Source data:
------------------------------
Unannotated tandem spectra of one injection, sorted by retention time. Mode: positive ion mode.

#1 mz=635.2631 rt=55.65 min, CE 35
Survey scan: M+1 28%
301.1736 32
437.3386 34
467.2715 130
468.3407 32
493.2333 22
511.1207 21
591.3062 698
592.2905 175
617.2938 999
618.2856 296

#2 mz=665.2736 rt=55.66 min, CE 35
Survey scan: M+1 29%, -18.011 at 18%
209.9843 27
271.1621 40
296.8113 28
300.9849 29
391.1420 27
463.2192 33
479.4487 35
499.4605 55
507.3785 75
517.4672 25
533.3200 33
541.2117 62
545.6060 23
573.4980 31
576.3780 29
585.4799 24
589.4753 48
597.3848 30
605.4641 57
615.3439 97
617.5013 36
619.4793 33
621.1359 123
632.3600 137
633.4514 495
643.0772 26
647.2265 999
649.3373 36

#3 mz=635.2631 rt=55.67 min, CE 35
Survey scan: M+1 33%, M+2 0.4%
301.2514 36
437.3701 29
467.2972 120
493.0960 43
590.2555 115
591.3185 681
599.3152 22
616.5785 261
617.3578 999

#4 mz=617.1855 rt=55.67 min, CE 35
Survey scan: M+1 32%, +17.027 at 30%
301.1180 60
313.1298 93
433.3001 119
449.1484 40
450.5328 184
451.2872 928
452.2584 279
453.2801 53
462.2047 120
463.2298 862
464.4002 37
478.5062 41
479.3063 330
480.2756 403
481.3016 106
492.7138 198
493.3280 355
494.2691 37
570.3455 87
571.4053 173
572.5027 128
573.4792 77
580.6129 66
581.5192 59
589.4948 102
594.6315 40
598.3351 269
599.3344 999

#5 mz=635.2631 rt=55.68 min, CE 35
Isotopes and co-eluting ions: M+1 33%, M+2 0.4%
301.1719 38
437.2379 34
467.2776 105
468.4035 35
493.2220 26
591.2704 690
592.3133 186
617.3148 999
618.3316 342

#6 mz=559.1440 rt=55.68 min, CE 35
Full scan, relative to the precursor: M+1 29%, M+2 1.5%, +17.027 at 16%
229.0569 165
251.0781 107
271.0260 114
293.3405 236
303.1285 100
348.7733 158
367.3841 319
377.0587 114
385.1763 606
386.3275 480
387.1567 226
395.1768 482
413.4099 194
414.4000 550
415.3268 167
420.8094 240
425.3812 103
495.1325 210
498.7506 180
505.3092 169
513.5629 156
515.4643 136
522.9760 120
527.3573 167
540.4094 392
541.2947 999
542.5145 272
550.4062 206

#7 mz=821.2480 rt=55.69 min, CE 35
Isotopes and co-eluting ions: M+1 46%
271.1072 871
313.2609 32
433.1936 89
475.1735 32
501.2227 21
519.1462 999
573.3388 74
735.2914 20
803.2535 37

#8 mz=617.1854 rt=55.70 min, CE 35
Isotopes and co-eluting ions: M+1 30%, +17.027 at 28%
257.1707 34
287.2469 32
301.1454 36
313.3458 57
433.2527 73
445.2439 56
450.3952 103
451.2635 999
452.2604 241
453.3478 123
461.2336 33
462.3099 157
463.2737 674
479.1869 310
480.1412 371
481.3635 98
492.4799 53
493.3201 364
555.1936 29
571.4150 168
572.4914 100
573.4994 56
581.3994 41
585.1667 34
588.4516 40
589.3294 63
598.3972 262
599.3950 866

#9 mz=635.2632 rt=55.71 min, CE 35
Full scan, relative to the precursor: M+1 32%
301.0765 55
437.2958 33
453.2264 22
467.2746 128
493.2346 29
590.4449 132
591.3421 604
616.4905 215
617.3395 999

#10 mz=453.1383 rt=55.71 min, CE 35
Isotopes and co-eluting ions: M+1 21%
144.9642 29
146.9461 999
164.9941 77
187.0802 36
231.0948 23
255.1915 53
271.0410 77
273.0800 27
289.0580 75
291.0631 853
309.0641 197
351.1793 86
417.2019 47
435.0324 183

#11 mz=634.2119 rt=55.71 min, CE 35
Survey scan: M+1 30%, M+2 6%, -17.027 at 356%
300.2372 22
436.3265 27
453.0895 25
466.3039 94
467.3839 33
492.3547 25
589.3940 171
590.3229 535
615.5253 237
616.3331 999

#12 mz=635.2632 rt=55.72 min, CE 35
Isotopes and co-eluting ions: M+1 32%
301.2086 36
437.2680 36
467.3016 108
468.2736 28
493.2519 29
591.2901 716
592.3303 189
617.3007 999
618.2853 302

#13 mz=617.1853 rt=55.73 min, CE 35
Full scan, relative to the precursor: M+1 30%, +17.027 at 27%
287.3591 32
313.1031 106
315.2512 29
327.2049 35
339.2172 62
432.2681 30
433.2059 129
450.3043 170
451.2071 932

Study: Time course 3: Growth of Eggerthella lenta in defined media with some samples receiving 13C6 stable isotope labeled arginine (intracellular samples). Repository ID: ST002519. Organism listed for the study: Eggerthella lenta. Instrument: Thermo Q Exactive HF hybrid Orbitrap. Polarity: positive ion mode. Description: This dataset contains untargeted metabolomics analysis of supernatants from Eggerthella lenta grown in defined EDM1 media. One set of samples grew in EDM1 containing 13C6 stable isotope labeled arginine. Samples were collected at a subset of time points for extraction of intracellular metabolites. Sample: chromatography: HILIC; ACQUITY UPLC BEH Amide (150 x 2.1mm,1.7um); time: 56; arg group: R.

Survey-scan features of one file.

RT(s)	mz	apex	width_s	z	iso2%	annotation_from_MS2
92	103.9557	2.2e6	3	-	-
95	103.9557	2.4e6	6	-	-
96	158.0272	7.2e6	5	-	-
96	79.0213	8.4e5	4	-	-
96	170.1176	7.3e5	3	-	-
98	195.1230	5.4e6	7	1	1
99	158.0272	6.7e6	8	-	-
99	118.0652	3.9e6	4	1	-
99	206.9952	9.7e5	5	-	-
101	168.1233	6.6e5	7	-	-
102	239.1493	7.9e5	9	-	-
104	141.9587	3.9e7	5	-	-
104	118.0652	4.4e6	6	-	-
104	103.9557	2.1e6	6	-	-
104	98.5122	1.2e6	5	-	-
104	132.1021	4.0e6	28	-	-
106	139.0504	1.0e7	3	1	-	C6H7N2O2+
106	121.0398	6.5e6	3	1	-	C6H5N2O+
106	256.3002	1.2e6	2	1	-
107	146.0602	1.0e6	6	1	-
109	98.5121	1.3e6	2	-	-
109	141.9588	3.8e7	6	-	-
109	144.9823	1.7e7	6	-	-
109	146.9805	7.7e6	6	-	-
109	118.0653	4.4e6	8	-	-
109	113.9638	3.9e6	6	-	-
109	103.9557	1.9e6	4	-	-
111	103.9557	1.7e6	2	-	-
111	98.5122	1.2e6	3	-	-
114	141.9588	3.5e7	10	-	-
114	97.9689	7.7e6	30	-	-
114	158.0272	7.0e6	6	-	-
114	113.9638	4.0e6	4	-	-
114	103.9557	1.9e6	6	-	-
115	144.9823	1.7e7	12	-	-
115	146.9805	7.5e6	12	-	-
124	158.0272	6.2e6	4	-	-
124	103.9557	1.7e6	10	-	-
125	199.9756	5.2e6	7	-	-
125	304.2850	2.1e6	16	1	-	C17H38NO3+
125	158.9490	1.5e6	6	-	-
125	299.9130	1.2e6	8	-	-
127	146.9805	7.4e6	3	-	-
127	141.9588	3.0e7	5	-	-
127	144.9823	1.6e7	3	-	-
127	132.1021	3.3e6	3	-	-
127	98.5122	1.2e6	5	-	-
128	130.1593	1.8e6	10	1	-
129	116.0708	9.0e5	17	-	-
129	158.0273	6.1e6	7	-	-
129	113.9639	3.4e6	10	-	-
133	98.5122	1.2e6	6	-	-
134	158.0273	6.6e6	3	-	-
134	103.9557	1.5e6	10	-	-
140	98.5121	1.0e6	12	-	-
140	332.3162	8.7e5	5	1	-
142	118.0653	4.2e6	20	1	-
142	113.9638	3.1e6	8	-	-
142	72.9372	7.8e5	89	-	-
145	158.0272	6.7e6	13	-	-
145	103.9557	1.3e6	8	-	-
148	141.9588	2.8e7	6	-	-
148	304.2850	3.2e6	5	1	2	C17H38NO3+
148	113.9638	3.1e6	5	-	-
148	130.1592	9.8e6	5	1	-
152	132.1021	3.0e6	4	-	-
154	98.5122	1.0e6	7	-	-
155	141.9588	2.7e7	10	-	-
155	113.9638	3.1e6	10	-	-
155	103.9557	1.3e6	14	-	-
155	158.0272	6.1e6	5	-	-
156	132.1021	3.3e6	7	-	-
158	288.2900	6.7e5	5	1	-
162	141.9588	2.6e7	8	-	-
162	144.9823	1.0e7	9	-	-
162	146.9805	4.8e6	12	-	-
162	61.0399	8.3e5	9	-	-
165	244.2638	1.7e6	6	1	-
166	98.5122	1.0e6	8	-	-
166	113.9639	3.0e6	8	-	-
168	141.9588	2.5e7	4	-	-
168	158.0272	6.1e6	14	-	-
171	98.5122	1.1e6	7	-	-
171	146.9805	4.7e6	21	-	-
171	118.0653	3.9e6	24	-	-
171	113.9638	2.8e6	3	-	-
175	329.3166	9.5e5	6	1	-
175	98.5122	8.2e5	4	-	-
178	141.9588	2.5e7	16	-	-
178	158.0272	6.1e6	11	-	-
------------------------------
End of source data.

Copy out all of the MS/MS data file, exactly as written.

Unannotated tandem spectra of one injection, sorted by retention time. Mode: positive ion mode.

#1 mz=635.2631 rt=55.65 min, CE 35
Survey scan: M+1 28%
301.1736 32
437.3386 34
467.2715 130
468.3407 32
493.2333 22
511.1207 21
591.3062 698
592.2905 175
617.2938 999
618.2856 296

#2 mz=665.2736 rt=55.66 min, CE 35
Survey scan: M+1 29%, -18.011 at 18%
209.9843 27
271.1621 40
296.8113 28
300.9849 29
391.1420 27
463.2192 33
479.4487 35
499.4605 55
507.3785 75
517.4672 25
533.3200 33
541.2117 62
545.6060 23
573.4980 31
576.3780 29
585.4799 24
589.4753 48
597.3848 30
605.4641 57
615.3439 97
617.5013 36
619.4793 33
621.1359 123
632.3600 137
633.4514 495
643.0772 26
647.2265 999
649.3373 36

#3 mz=635.2631 rt=55.67 min, CE 35
Survey scan: M+1 33%, M+2 0.4%
301.2514 36
437.3701 29
467.2972 120
493.0960 43
590.2555 115
591.3185 681
599.3152 22
616.5785 261
617.3578 999

#4 mz=617.1855 rt=55.67 min, CE 35
Survey scan: M+1 32%, +17.027 at 30%
301.1180 60
313.1298 93
433.3001 119
449.1484 40
450.5328 184
451.2872 928
452.2584 279
453.2801 53
462.2047 120
463.2298 862
464.4002 37
478.5062 41
479.3063 330
480.2756 403
481.3016 106
492.7138 198
493.3280 355
494.2691 37
570.3455 87
571.4053 173
572.5027 128
573.4792 77
580.6129 66
581.5192 59
589.4948 102
594.6315 40
598.3351 269
599.3344 999

#5 mz=635.2631 rt=55.68 min, CE 35
Isotopes and co-eluting ions: M+1 33%, M+2 0.4%
301.1719 38
437.2379 34
467.2776 105
468.4035 35
493.2220 26
591.2704 690
592.3133 186
617.3148 999
618.3316 342

#6 mz=559.1440 rt=55.68 min, CE 35
Full scan, relative to the precursor: M+1 29%, M+2 1.5%, +17.027 at 16%
229.0569 165
251.0781 107
271.0260 114
293.3405 236
303.1285 100
348.7733 158
367.3841 319
377.0587 114
385.1763 606
386.3275 480
387.1567 226
395.1768 482
413.4099 194
414.4000 550
415.3268 167
420.8094 240
425.3812 103
495.1325 210
498.7506 180
505.3092 169
513.5629 156
515.4643 136
522.9760 120
527.3573 167
540.4094 392
541.2947 999
542.5145 272
550.4062 206

#7 mz=821.2480 rt=55.69 min, CE 35
Isotopes and co-eluting ions: M+1 46%
271.1072 871
313.2609 32
433.1936 89
475.1735 32
501.2227 21
519.1462 999
573.3388 74
735.2914 20
803.2535 37

#8 mz=617.1854 rt=55.70 min, CE 35
Isotopes and co-eluting ions: M+1 30%, +17.027 at 28%
257.1707 34
287.2469 32
301.1454 36
313.3458 57
433.2527 73
445.2439 56
450.3952 103
451.2635 999
452.2604 241
453.3478 123
461.2336 33
462.3099 157
463.2737 674
479.1869 310
480.1412 371
481.3635 98
492.4799 53
493.3201 364
555.1936 29
571.4150 168
572.4914 100
573.4994 56
581.3994 41
585.1667 34
588.4516 40
589.3294 63
598.3972 262
599.3950 866

#9 mz=635.2632 rt=55.71 min, CE 35
Full scan, relative to the precursor: M+1 32%
301.0765 55
437.2958 33
453.2264 22
467.2746 128
493.2346 29
590.4449 132
591.3421 604
616.4905 215
617.3395 999

#10 mz=453.1383 rt=55.71 min, CE 35
Isotopes and co-eluting ions: M+1 21%
144.9642 29
146.9461 999
164.9941 77
187.0802 36
231.0948 23
255.1915 53
271.0410 77
273.0800 27
289.0580 75
291.0631 853
309.0641 197
351.1793 86
417.2019 47
435.0324 183

#11 mz=634.2119 rt=55.71 min, CE 35
Survey scan: M+1 30%, M+2 6%, -17.027 at 356%
300.2372 22
436.3265 27
453.0895 25
466.3039 94
467.3839 33
492.3547 25
589.3940 171
590.3229 535
615.5253 237
616.3331 999

#12 mz=635.2632 rt=55.72 min, CE 35
Isotopes and co-eluting ions: M+1 32%
301.2086 36
437.2680 36
467.3016 108
468.2736 28
493.2519 29
591.2901 716
592.3303 189
617.3007 999
618.2853 302

#13 mz=617.1853 rt=55.73 min, CE 35
Full scan, relative to the precursor: M+1 30%, +17.027 at 27%
287.3591 32
313.1031 106
315.2512 29
327.2049 35
339.2172 62
432.2681 30
433.2059 129
450.3043 170
451.2071 932

Study: Time course 3: Growth of Eggerthella lenta in defined media with some samples receiving 13C6 stable isotope labeled arginine (intracellular samples). Repository ID: ST002519. Organism listed for the study: Eggerthella lenta. Instrument: Thermo Q Exactive HF hybrid Orbitrap. Polarity: positive ion mode. Description: This dataset contains untargeted metabolomics analysis of supernatants from Eggerthella lenta grown in defined EDM1 media. One set of samples grew in EDM1 containing 13C6 stable isotope labeled arginine. Samples were collected at a subset of time points for extraction of intracellular metabolites. Sample: chromatography: HILIC; ACQUITY UPLC BEH Amide (150 x 2.1mm,1.7um); time: 56; arg group: R.

Survey-scan features of one file.

RT(s)	mz	apex	width_s	z	iso2%	annotation_from_MS2
92	103.9557	2.2e6	3	-	-
95	103.9557	2.4e6	6	-	-
96	158.0272	7.2e6	5	-	-
96	79.0213	8.4e5	4	-	-
96	170.1176	7.3e5	3	-	-
98	195.1230	5.4e6	7	1	1
99	158.0272	6.7e6	8	-	-
99	118.0652	3.9e6	4	1	-
99	206.9952	9.7e5	5	-	-
101	168.1233	6.6e5	7	-	-
102	239.1493	7.9e5	9	-	-
104	141.9587	3.9e7	5	-	-
104	118.0652	4.4e6	6	-	-
104	103.9557	2.1e6	6	-	-
104	98.5122	1.2e6	5	-	-
104	132.1021	4.0e6	28	-	-
106	139.0504	1.0e7	3	1	-	C6H7N2O2+
106	121.0398	6.5e6	3	1	-	C6H5N2O+
106	256.3002	1.2e6	2	1	-
107	146.0602	1.0e6	6	1	-
109	98.5121	1.3e6	2	-	-
109	141.9588	3.8e7	6	-	-
109	144.9823	1.7e7	6	-	-
109	146.9805	7.7e6	6	-	-
109	118.0653	4.4e6	8	-	-
109	113.9638	3.9e6	6	-	-
109	103.9557	1.9e6	4	-	-
111	103.9557	1.7e6	2	-	-
111	98.5122	1.2e6	3	-	-
114	141.9588	3.5e7	10	-	-
114	97.9689	7.7e6	30	-	-
114	158.0272	7.0e6	6	-	-
114	113.9638	4.0e6	4	-	-
114	103.9557	1.9e6	6	-	-
115	144.9823	1.7e7	12	-	-
115	146.9805	7.5e6	12	-	-
124	158.0272	6.2e6	4	-	-
124	103.9557	1.7e6	10	-	-
125	199.9756	5.2e6	7	-	-
125	304.2850	2.1e6	16	1	-	C17H38NO3+
125	158.9490	1.5e6	6	-	-
125	299.9130	1.2e6	8	-	-
127	146.9805	7.4e6	3	-	-
127	141.9588	3.0e7	5	-	-
127	144.9823	1.6e7	3	-	-
127	132.1021	3.3e6	3	-	-
127	98.5122	1.2e6	5	-	-
128	130.1593	1.8e6	10	1	-
129	116.0708	9.0e5	17	-	-
129	158.0273	6.1e6	7	-	-
129	113.9639	3.4e6	10	-	-
133	98.5122	1.2e6	6	-	-
134	158.0273	6.6e6	3	-	-
134	103.9557	1.5e6	10	-	-
140	98.5121	1.0e6	12	-	-
140	332.3162	8.7e5	5	1	-
142	118.0653	4.2e6	20	1	-
142	113.9638	3.1e6	8	-	-
142	72.9372	7.8e5	89	-	-
145	158.0272	6.7e6	13	-	-
145	103.9557	1.3e6	8	-	-
148	141.9588	2.8e7	6	-	-
148	304.2850	3.2e6	5	1	2	C17H38NO3+
148	113.9638	3.1e6	5	-	-
148	130.1592	9.8e6	5	1	-
152	132.1021	3.0e6	4	-	-
154	98.5122	1.0e6	7	-	-
155	141.9588	2.7e7	10	-	-
155	113.9638	3.1e6	10	-	-
155	103.9557	1.3e6	14	-	-
155	158.0272	6.1e6	5	-	-
156	132.1021	3.3e6	7	-	-
158	288.2900	6.7e5	5	1	-
162	141.9588	2.6e7	8	-	-
162	144.9823	1.0e7	9	-	-
162	146.9805	4.8e6	12	-	-
162	61.0399	8.3e5	9	-	-
165	244.2638	1.7e6	6	1	-
166	98.5122	1.0e6	8	-	-
166	113.9639	3.0e6	8	-	-
168	141.9588	2.5e7	4	-	-
168	158.0272	6.1e6	14	-	-
171	98.5122	1.1e6	7	-	-
171	146.9805	4.7e6	21	-	-
171	118.0653	3.9e6	24	-	-
171	113.9638	2.8e6	3	-	-
175	329.3166	9.5e5	6	1	-
175	98.5122	8.2e5	4	-	-
178	141.9588	2.5e7	16	-	-
178	158.0272	6.1e6	11	-	-